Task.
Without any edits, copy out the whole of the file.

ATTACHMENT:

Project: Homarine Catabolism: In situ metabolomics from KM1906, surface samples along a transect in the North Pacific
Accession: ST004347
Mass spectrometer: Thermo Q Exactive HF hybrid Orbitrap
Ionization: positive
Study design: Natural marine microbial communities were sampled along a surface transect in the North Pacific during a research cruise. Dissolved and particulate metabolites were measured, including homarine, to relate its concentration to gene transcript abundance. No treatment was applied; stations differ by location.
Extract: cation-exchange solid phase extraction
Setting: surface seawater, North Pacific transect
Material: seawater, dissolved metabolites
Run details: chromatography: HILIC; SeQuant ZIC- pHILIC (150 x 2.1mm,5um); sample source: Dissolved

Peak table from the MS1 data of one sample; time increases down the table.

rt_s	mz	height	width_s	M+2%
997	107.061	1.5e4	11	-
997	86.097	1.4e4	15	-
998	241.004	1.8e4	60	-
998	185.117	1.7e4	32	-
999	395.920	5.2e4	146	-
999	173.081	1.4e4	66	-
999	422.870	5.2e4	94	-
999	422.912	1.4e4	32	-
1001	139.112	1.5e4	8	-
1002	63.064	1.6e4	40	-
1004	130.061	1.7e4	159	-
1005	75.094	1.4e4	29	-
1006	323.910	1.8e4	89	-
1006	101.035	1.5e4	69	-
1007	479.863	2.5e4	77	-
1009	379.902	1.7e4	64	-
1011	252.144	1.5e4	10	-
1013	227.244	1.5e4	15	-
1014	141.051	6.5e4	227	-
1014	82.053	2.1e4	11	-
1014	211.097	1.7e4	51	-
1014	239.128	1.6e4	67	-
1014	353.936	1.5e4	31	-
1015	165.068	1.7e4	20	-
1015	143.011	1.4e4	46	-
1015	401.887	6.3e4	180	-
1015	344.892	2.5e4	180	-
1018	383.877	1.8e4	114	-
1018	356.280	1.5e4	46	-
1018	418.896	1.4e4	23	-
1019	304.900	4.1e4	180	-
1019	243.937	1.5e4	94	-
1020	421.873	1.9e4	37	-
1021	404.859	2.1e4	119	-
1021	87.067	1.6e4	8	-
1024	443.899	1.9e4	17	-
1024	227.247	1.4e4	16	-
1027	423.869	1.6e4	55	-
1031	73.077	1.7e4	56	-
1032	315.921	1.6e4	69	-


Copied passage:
Project: Homarine Catabolism: In situ metabolomics from KM1906, surface samples along a transect in the North Pacific
Accession: ST004347
Mass spectrometer: Thermo Q Exactive HF hybrid Orbitrap
Ionization: positive
Study design: Natural marine microbial communities were sampled along a surface transect in the North Pacific during a research cruise. Dissolved and particulate metabolites were measured, including homarine, to relate its concentration to gene transcript abundance. No treatment was applied; stations differ by location.
Extract: cation-exchange solid phase extraction
Setting: surface seawater, North Pacific transect
Material: seawater, dissolved metabolites
Run details: chromatography: HILIC; SeQuant ZIC- pHILIC (150 x 2.1mm,5um); sample source: Dissolved

Peak table from the MS1 data of one sample; time increases down the table.

rt_s	mz	height	width_s	M+2%
997	107.061	1.5e4	11	-
997	86.097	1.4e4	15	-
998	241.004	1.8e4	60	-
998	185.117	1.7e4	32	-
999	395.920	5.2e4	146	-
999	173.081	1.4e4	66	-
999	422.870	5.2e4	94	-
999	422.912	1.4e4	32	-
1001	139.112	1.5e4	8	-
1002	63.064	1.6e4	40	-
1004	130.061	1.7e4	159	-
1005	75.094	1.4e4	29	-
1006	323.910	1.8e4	89	-
1006	101.035	1.5e4	69	-
1007	479.863	2.5e4	77	-
1009	379.902	1.7e4	64	-
1011	252.144	1.5e4	10	-
1013	227.244	1.5e4	15	-
1014	141.051	6.5e4	227	-
1014	82.053	2.1e4	11	-
1014	211.097	1.7e4	51	-
1014	239.128	1.6e4	67	-
1014	353.936	1.5e4	31	-
1015	165.068	1.7e4	20	-
1015	143.011	1.4e4	46	-
1015	401.887	6.3e4	180	-
1015	344.892	2.5e4	180	-
1018	383.877	1.8e4	114	-
1018	356.280	1.5e4	46	-
1018	418.896	1.4e4	23	-
1019	304.900	4.1e4	180	-
1019	243.937	1.5e4	94	-
1020	421.873	1.9e4	37	-
1021	404.859	2.1e4	119	-
1021	87.067	1.6e4	8	-
1024	443.899	1.9e4	17	-
1024	227.247	1.4e4	16	-
1027	423.869	1.6e4	55	-
1031	73.077	1.7e4	56	-
1032	315.921	1.6e4	69	-